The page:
Permuting Polygons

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On a problem of polygons, convexity, and computational complexity.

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Permuting Polygons

  1. 1. Permuting Polygons Thomas Henderson Under the direction of Dr. Paul Latiolais Second reader Dr. Bin Jiang
  2. 2. types of polygons
  3. 3. a polygon is simple if it does not self-intersect. simple
  4. 4. a polygon is simple if it does not self-intersect. simple not simple
  5. 5. a polygon is simple if it does not self-intersect. simple really not simple not simple
  6. 6. a polygon is convex if, given two points in the polygon, the line segment joining them is also in the polygon.
  7. 7. a polygon is convex if, given two points in the polygon, the line segment joining them is also in the polygon. convex
  8. 8. a polygon is convex if, given two points in the polygon, the line segment joining them is also in the polygon. convex
  9. 9. a polygon is convex if, given two points in the polygon, the line segment joining them is also in the polygon. convex
  10. 10. a polygon is convex if, given two points in the polygon, the line segment joining them is also in the polygon. not convex convex
  11. 11. a polygon is star-shaped if all points in the polygon can be seen from some point in the polygon's interior.
  12. 12. a polygon is star-shaped if all points in the polygon can be seen from some point in the polygon's interior. k
  13. 13. a polygon is star-shaped if all points in the polygon can be seen from some point in the polygon's interior. k
  14. 14. a polygon is star-shaped if all points in the polygon can be seen from some point in the polygon's interior. k k is in the kernel of the polygon.
  15. 15. this polygon is NOT star-shaped.
  16. 16. this polygon is NOT star-shaped.
  17. 17. this polygon is NOT star-shaped.
  18. 18. this polygon is NOT star-shaped. the kernel is empty.
  19. 19. a polygon can be oriented by adding a direction to every edge.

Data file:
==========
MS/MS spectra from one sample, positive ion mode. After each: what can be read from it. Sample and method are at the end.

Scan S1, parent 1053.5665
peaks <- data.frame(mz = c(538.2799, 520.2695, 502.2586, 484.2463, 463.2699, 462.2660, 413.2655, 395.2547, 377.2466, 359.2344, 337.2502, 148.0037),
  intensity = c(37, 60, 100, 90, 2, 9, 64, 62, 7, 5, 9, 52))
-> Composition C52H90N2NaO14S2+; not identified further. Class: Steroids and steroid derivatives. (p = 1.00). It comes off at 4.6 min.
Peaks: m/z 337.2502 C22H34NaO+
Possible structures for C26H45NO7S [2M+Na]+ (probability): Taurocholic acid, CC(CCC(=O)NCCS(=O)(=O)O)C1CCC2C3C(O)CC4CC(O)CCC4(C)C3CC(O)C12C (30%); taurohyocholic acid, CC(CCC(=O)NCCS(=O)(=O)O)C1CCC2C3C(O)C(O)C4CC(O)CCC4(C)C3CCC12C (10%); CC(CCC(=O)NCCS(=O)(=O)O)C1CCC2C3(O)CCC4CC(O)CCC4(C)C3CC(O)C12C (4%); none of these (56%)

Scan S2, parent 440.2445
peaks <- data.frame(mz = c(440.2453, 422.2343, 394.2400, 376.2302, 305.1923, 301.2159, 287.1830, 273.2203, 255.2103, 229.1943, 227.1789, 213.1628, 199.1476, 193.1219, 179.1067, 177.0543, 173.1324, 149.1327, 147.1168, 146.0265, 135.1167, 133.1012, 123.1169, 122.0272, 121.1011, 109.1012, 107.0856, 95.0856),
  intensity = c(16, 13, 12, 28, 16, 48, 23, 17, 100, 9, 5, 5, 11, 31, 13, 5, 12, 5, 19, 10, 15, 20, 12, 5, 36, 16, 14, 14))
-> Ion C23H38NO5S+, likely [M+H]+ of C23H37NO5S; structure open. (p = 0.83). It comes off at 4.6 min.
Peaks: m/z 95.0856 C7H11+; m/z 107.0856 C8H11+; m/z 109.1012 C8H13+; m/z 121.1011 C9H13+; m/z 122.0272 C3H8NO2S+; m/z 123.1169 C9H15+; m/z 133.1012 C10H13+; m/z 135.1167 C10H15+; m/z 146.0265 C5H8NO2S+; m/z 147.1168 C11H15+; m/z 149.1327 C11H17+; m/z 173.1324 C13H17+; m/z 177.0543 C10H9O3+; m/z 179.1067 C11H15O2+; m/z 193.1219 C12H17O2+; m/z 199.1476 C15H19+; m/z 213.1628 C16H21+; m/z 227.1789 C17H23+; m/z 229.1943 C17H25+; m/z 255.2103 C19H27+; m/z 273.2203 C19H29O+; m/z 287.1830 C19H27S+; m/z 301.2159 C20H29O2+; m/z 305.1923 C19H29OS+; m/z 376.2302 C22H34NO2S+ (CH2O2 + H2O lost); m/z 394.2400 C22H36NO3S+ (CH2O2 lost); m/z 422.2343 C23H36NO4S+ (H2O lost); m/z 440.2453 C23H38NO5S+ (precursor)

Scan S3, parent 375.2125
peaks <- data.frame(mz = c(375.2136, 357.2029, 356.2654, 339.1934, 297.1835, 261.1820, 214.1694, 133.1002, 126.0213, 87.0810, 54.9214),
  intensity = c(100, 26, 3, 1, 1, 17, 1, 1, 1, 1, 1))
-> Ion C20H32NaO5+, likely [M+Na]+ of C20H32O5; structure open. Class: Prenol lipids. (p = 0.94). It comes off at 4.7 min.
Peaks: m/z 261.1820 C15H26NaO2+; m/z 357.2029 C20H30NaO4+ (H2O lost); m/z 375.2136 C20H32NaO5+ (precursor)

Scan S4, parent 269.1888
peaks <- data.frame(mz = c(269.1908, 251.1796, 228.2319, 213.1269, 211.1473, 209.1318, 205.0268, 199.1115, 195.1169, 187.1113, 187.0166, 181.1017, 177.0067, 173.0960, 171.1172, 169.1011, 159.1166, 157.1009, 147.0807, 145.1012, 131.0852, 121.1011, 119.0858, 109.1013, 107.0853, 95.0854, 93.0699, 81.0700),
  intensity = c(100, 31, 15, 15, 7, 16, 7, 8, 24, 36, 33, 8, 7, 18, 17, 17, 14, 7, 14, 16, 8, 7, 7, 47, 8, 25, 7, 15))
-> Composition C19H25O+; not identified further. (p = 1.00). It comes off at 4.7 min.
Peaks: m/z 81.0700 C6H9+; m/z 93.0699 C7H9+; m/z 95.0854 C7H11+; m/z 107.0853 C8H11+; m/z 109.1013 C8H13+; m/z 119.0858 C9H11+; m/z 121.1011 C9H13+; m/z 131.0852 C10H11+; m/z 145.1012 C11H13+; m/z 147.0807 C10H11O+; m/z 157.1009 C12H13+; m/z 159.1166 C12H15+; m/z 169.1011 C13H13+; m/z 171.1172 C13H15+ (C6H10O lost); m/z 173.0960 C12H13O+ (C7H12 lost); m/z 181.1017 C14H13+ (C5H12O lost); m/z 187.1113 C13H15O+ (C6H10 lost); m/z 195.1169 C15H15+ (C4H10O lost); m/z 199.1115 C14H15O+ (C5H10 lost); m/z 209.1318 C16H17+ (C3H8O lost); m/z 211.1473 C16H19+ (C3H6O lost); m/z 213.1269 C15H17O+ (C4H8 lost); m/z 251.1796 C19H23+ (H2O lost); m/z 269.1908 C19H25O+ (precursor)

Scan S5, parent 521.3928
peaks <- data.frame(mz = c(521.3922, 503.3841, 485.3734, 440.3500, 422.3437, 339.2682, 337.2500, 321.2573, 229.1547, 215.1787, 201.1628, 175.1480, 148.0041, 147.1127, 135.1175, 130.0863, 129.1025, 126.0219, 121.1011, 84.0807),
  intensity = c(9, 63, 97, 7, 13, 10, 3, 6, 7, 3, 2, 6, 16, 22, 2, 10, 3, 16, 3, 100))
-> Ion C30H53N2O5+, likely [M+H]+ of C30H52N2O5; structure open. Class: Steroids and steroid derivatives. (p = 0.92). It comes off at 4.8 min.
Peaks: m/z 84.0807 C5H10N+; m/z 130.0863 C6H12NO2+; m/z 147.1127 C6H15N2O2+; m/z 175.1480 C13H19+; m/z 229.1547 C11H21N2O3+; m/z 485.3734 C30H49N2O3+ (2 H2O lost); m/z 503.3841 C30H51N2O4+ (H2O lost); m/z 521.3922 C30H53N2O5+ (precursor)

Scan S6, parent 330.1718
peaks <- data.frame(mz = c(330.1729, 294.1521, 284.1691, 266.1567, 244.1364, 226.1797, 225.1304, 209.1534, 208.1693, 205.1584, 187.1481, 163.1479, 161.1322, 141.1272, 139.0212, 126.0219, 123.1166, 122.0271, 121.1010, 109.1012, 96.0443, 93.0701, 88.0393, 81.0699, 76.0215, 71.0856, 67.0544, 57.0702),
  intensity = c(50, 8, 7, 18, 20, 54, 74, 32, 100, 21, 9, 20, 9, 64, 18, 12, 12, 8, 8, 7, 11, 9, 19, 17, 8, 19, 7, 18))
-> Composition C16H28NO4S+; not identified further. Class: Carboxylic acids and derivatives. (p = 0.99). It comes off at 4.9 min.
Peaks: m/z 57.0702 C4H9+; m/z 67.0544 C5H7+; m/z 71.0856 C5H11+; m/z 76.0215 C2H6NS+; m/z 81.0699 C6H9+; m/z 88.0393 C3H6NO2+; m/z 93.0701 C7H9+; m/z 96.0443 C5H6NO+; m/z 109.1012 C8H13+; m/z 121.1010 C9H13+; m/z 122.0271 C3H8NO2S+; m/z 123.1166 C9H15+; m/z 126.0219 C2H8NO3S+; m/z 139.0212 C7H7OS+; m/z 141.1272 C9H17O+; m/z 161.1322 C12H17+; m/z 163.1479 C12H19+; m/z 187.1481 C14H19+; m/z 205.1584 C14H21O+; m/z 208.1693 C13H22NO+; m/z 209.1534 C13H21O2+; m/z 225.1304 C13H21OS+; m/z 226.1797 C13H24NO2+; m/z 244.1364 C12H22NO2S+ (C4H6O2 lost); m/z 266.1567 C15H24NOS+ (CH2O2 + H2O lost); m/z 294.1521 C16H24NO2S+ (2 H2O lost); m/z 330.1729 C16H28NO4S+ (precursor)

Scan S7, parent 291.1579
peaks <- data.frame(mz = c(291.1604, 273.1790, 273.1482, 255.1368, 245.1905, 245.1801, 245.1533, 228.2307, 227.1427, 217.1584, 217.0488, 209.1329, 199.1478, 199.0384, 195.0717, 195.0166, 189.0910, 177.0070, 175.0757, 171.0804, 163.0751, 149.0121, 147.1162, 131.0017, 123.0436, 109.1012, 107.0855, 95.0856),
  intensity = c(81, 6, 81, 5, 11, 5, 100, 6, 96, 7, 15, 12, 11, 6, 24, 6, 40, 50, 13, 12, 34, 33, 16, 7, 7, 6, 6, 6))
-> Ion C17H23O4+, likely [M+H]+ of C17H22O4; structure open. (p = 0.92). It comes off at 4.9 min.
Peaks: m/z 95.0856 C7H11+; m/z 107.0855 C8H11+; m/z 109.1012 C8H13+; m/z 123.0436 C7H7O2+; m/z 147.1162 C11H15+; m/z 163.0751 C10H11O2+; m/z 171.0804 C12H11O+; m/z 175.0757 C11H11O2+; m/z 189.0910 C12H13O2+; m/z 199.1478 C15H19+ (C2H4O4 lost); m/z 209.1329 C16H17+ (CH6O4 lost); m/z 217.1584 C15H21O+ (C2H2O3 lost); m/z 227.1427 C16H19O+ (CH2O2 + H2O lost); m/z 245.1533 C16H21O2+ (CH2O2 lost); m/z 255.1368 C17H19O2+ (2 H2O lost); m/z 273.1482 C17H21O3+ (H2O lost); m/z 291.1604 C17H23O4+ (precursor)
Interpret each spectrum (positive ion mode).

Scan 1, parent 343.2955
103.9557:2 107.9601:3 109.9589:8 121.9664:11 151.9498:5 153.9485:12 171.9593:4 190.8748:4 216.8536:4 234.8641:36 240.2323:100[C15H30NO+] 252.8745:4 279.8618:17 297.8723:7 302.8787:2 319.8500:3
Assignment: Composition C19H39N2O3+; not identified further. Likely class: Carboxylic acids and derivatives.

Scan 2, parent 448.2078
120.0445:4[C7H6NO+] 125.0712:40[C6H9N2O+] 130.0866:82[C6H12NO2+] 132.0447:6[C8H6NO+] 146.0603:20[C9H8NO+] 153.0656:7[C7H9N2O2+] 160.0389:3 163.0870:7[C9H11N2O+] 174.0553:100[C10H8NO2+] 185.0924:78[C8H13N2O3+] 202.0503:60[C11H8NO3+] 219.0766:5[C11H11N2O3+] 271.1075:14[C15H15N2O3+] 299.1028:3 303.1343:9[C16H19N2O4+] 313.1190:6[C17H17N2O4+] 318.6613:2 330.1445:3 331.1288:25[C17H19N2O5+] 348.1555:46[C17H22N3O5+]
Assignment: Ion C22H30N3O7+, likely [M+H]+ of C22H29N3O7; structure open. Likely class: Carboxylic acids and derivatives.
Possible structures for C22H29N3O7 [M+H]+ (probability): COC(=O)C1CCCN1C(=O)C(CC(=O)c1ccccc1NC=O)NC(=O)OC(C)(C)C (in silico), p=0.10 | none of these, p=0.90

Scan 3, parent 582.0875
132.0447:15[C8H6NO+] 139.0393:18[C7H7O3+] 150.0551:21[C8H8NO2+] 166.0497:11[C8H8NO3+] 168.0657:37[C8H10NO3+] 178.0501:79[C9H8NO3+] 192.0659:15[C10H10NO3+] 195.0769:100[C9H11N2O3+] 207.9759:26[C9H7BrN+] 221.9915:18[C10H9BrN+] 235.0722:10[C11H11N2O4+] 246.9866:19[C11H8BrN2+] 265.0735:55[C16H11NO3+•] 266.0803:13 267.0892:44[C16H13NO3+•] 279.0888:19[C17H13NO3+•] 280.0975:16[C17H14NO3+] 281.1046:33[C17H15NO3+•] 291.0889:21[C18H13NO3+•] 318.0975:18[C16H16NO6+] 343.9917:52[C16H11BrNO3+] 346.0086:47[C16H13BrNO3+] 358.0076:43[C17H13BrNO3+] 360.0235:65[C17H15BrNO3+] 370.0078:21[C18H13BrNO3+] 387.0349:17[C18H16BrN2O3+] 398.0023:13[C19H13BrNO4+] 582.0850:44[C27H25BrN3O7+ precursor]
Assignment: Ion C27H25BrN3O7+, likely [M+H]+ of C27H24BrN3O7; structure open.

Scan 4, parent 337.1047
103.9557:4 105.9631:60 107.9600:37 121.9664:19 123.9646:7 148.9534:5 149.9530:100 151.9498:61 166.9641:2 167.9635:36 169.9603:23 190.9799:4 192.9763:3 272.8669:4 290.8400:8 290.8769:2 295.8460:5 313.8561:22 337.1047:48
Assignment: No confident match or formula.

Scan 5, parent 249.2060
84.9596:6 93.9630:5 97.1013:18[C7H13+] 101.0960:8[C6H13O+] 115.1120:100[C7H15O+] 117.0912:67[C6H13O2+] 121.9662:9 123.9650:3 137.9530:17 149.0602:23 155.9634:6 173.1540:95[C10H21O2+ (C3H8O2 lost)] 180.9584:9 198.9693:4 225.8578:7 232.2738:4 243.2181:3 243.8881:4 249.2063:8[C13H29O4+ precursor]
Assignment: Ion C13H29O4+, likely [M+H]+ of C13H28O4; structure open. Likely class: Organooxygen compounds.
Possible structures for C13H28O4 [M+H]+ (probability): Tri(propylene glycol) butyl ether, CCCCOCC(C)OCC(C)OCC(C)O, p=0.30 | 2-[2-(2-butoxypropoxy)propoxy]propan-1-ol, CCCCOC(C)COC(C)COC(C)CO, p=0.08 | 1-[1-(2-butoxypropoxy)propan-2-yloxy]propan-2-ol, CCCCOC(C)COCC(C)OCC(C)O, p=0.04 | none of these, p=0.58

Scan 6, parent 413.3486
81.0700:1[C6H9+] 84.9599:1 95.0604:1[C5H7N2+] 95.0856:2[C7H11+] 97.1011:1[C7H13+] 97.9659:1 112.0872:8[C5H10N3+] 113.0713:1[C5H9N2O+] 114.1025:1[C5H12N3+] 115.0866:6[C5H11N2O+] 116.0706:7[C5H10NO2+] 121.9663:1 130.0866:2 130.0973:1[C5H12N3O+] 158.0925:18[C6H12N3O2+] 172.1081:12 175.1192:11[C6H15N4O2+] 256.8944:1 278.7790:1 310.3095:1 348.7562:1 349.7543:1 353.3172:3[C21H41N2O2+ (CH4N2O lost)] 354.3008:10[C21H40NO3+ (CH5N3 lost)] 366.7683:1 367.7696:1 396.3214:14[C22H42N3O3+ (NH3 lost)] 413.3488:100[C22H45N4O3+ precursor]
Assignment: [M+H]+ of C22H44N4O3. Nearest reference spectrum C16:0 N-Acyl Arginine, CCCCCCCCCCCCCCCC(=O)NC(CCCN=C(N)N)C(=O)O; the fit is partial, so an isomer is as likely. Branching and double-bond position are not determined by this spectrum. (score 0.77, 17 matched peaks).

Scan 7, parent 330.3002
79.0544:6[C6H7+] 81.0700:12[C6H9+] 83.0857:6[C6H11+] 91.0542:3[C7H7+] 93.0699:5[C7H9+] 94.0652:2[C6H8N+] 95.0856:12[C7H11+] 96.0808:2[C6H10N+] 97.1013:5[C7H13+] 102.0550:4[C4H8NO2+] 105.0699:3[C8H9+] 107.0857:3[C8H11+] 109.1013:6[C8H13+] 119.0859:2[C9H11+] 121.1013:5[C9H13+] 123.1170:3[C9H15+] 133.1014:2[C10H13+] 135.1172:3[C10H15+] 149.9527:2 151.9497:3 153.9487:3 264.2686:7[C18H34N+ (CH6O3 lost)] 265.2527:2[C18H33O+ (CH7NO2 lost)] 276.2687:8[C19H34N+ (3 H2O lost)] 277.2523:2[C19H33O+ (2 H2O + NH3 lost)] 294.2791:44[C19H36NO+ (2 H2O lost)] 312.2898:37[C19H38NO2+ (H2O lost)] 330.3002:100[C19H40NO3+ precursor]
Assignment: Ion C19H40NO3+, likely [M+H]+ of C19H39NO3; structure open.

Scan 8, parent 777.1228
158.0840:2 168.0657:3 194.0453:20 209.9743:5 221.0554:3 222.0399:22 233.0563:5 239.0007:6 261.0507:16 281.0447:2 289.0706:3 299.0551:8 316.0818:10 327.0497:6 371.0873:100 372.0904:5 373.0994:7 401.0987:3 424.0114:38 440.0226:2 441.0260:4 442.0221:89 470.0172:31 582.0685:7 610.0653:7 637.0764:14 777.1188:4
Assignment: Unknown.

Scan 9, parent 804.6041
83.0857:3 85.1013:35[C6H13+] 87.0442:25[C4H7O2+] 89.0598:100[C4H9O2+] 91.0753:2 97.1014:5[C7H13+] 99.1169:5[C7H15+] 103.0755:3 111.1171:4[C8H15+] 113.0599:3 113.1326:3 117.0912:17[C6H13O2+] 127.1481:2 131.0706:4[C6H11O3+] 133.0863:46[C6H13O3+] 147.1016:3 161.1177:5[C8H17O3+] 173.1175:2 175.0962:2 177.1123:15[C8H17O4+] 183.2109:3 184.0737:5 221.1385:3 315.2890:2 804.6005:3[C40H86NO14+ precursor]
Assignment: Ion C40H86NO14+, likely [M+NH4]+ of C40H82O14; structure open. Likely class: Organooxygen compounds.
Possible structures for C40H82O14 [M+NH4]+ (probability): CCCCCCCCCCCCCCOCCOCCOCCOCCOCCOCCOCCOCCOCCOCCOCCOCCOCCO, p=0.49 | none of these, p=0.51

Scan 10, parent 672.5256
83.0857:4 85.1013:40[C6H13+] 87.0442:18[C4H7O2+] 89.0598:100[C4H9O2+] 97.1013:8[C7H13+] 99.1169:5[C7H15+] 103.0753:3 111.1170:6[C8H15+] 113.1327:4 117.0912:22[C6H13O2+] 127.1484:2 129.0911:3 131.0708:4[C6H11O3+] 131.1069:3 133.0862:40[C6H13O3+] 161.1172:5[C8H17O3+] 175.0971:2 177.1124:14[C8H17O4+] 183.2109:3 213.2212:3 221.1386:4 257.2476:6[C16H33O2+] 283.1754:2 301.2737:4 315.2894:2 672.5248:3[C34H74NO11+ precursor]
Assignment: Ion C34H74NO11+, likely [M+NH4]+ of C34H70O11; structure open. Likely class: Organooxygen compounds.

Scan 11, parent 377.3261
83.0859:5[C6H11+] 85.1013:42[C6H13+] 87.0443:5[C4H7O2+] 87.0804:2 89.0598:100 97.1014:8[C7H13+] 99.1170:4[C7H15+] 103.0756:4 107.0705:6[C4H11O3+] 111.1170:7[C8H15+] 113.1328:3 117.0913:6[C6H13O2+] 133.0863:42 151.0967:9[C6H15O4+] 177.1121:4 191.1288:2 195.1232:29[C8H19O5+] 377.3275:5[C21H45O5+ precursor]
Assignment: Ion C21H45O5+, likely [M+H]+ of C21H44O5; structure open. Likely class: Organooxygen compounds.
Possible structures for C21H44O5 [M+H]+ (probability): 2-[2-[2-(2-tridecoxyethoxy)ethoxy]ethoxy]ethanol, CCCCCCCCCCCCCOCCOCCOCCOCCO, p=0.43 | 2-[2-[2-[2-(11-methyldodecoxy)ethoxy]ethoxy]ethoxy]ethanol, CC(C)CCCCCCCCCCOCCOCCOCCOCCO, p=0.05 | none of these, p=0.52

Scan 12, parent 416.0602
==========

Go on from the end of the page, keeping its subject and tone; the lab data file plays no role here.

20. 20. a polygon can be oriented by adding a consistent direction to every edge.
  21. 21. a polygon can be oriented by adding a consistent direction to every edge. the polygon is oriented (clockwise).
  22. 22. edge swaps
  23. 23. let P be a clockwise-oriented, star-shaped polygon. let a and b be edges of P which are adjacent, and which form a left-hand turn. let k be a point in the kernel of P.
  24. 24. • the new polygon contains the old one
  25. 25. • the new polygon contains the old one
  26. 26. • the new polygon contains the old one
  27. 27. • the new polygon contains the old one
  28. 28. • the new polygon contains the old one • the new kernel contains the old one
  29. 29. • the new polygon contains the old one • the new kernel contains the old one • the new polygon is star- shaped
  30. 30. convexification
  31. 31. Problem: Given a star- shaped polygon, can you make it a convex polygon by swapping edges?
  32. 32. Problem: Given a star- shaped polygon, can you make it a convex polygon by swapping edges? no, seriously: can you?
  33. 33. Instructions: • Make a star-shaped polygon. • Turn it into a convex polygon. You may ONLY swap adjacent edges!
  34. 34. Instructions: • Make a star-shaped polygon. • Turn it into a convex polygon. You may ONLY swap adjacent edges! go!
  35. 35. The Convexification Algorithm
  36. 36. The Convexification Algorithm Traverse the polygon in the direction it is oriented. When you come to a turn: • if the turn is a RHT, do nothing and continue • if the turn is a LHT, swap the edges and continue
  37. 37. Theorem: The Convexification Algorithm will convexify any star-shaped polygon.
  38. 38. The Idea of the Proof: Show that any two edges of any star-shaped polygon will be swapped at most once.
  39. 39. let P be a clockwise-oriented, star-shaped polygon. let a and b be edges of P which are adjacent. let k be a point in the kernel of P. let L be a line through k, and parallel to a.
  40. 40. Case 1: a and b form a RHT
  41. 41. Case 1: a and b form a RHT
  42. 42. Case 1: a and b form a RHT ZERO SWAPS
  43. 43. Case 2: a and b form a LHT
  44. 44. Case 2: a and b form a LHT
  45. 45. Case 2: a and b form a LHT
  46. 46. ONE SWAP
  47. 47. ? ?? ? ? ? ?
  48. 48. ? ?? ? ? ? ? impossible!
  49. 49. if a encounters any RHTs along the way, it stops.
  50. 50. if a encounters any RHTs along the way, it stops. what if there are ONLY LHTs?
  51. 51. contradiction!
  52. 52. contradiction! (the polygon was assumed to be star- shaped)
  53. 53. analysis of algorithms
  54. 54. What is the worst possible behavior of the Convexification Algorithm?
  55. 55. What is the worst possible behavior of the Convexification Algorithm?
  56. 56. Suppose P has n sides. If the algorithm must swap every side with every other side, the number of swaps is (n - 1) + (n - 2) + ... + 2 + 1 = n(n - 1)/2 = n2 /2 - n/2
  57. 57. Suppose P has n sides. If the algorithm must swap every side with every other side, the number of swaps is (n - 1) + (n - 2) + ... + 2 + 1 = n(n - 1)/2 2 = n2 /2 - n/2 O(n )
  58. 58. 2
  59. 59. (n - 3) + (n - 4) + ... + 2 + 1 = (n - 3)(n - 2)/2 = 1/2n2 - 5/2n + 3 2 O(n )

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